Thus, your interest payment is $20,000 * 0.24 / 12 = $400 in interest payment that month.

If your minimum payment is 3% of your balance.  This is $20,000 + $400 = $20,4000 * 3% = $612.

By paying the $612 will reduce your balance from $20,400 to a new balance of $19,788.  A total amount of $212.  According to the Bankrate Credit Card Payoff Calculator, this will take 54 months to pay in full assuming you never used the card, ever.

And this is you doing it all on your own.

Debt Settlement

Another option is to go through debt settlement.

In this option, you settle on your debt for less than what you owe.  Much like settling before going to court you are betting that the companies will take less than what you owe.

How Does That Work?

This is the one that can seriously hurt your credit for some time.  Almost the only way to settle for less than what you owe is to go into default.  That’s right!  You stop making payments.

If you are going to use this technique you should also hire a company that will assist you in the process.  These will be skilled negotiators who have experience in doing these types of negotiations.

When you fall behind on your credit card payments you will get major hits to your credit report.  They will eventually give you 30-day lates, then 60-day lates, then 90-day lates, and eventually 120-day lates.

Much like going through foreclosure on a personal residence these will continue to occur until a settlement is established and a payment arrangement is set.  Often it can be from 40% to 75% of the actual initial balance.

In this technique, you will be paying a lot less and over a shorter period of time but your credit will take a major hit for some time.

Are There Any Other Negatives?

Absolutely!  When you fall behind you will begin to get courtesy reminders by email and phone.  Possibly even by text message if you have SMS set up with the creditor.  These reminders will continue for several months and may occur multiple times per day.

The debt settlement company will suggest you change your email and phone number with the creditor to their system before you miss the first payment.  This does not always mean they won’t try to contact the “previous” number and email that the creditor had.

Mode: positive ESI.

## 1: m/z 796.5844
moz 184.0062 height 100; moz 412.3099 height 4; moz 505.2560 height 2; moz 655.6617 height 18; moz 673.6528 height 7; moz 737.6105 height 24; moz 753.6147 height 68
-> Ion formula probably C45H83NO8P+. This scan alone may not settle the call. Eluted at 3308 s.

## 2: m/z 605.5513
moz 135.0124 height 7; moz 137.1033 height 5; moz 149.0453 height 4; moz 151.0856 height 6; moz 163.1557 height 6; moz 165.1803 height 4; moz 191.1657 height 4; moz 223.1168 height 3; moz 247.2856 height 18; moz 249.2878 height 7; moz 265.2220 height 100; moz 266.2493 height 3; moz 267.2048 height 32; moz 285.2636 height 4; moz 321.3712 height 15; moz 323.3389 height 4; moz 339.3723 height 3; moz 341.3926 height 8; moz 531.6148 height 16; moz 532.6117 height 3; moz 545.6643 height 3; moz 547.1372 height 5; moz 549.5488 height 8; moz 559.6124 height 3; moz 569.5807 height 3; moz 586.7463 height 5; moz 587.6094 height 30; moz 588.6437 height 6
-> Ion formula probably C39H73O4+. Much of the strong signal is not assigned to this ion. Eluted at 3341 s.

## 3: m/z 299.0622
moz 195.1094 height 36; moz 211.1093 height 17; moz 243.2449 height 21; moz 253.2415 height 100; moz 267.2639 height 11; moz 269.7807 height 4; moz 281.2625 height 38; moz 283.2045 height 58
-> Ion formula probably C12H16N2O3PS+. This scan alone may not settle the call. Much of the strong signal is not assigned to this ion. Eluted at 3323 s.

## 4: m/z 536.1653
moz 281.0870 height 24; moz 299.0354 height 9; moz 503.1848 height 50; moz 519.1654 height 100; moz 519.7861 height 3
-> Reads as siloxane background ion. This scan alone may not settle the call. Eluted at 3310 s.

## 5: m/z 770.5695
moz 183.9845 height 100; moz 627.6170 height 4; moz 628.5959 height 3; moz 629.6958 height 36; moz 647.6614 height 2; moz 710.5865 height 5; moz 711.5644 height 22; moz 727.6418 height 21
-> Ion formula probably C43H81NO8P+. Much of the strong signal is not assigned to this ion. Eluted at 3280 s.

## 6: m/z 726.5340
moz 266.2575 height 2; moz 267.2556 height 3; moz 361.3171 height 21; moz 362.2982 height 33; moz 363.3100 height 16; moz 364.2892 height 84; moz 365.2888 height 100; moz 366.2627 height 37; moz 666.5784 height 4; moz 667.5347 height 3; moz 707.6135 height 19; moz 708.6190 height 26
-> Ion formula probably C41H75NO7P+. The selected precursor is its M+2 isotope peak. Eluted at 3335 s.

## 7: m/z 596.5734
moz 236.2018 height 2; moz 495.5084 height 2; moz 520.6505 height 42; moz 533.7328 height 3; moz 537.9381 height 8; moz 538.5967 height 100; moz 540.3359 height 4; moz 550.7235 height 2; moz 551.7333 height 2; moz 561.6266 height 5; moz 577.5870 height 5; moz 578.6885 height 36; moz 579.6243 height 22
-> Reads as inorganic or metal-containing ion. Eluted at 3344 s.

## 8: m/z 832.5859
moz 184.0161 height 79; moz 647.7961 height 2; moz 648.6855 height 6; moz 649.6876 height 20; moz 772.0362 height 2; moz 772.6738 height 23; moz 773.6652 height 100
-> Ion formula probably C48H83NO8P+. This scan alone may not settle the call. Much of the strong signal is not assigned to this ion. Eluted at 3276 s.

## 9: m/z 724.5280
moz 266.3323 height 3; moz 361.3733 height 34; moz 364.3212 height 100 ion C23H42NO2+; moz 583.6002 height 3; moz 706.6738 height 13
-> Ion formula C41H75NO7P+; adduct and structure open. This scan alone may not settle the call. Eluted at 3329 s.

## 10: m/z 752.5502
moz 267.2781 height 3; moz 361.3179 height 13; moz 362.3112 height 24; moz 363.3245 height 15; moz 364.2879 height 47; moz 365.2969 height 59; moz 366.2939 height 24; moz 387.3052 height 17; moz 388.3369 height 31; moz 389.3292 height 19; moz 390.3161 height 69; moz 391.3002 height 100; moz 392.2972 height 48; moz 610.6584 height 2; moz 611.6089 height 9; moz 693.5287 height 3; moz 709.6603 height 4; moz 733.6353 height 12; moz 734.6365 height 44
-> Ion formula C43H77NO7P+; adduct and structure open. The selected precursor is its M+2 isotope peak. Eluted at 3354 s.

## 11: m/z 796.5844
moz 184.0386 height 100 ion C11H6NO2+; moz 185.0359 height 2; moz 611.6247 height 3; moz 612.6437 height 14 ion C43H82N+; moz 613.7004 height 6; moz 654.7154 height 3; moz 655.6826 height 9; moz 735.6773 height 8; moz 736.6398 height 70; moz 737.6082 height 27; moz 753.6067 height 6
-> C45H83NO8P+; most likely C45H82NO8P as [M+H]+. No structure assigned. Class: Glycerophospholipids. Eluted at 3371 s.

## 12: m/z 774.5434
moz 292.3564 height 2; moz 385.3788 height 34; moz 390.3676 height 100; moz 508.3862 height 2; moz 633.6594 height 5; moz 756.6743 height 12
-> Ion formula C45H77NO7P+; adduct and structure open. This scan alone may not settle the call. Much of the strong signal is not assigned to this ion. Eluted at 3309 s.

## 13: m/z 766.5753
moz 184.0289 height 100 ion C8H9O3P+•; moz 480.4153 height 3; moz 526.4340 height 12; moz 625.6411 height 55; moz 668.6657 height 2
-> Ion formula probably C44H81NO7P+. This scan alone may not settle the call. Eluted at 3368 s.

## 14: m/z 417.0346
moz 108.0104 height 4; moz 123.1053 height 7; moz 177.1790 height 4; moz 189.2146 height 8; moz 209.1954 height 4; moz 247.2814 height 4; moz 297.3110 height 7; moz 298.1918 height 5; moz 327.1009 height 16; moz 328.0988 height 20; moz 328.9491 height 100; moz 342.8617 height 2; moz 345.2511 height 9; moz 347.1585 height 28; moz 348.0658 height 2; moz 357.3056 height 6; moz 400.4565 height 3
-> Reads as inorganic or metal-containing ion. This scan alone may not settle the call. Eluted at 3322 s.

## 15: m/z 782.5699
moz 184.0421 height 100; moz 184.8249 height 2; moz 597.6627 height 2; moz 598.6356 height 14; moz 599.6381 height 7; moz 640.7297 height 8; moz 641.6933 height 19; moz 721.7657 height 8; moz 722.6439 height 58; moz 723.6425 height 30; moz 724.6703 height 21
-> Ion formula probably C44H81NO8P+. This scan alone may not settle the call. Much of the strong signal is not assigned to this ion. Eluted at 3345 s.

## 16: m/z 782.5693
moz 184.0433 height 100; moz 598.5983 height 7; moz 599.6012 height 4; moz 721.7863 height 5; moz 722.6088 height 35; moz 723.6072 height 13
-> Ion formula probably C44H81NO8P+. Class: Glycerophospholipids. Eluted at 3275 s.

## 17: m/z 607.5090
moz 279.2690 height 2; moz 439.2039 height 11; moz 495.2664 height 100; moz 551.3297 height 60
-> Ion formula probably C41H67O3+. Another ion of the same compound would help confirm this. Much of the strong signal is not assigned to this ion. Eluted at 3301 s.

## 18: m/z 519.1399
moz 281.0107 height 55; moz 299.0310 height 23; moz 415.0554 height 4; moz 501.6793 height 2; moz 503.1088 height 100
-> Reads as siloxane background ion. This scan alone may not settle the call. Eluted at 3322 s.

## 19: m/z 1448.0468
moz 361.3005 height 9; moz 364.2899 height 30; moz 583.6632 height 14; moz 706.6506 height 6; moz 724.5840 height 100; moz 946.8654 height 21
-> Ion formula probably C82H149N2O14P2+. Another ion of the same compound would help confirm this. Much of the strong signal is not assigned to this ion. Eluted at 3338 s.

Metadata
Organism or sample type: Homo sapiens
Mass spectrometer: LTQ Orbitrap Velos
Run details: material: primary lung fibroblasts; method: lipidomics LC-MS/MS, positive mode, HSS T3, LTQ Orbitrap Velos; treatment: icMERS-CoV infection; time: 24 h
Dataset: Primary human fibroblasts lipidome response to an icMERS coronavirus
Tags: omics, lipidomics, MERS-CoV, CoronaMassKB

If you have a strong constitution and can handle the constant reminders that you are not making payments then this is an option you may want to consider.


The main benefit is that you are settling on less than what you owe on the principal balance.  There is also no interest rate involved.  There will be a fee that the debt settlement company will charge, though.  This amount will be based on what the can settle.

You will begin a payment plan with them like the one you would have with debt consolidation.  This can cover several years depending on the amount you owe and can settle for.

One other note is that your accounts will all be canceled.  You may not be able to receive another credit card until after there is an agreement with all of the creditors.


Before opting in to any of the above scenarios you must look at what you owe and what is the best option for you in the short-term and long-term scenarios.

Debt consolidation and debt settlement are two drastic solutions.  However, if you are on that merry-go-round of never getting ahead then you do have options available to you.  Choose wisely.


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Kevin A Dunlap

Kevin Dunlap is an author, podcaster, speaker and a licensed Nevada REALTOR® since September 2012. He has been involved in real estate since buying his first investment property in February 2002. He has also owned two small apartment complexes. He has specialties in creative real estate deals such as lease options and seller financing, as well as the normal purchase or sale of homes, condos, and townhouses. Kevin also has a team to help people who are employed in the Cannabis industry to buy homes, too.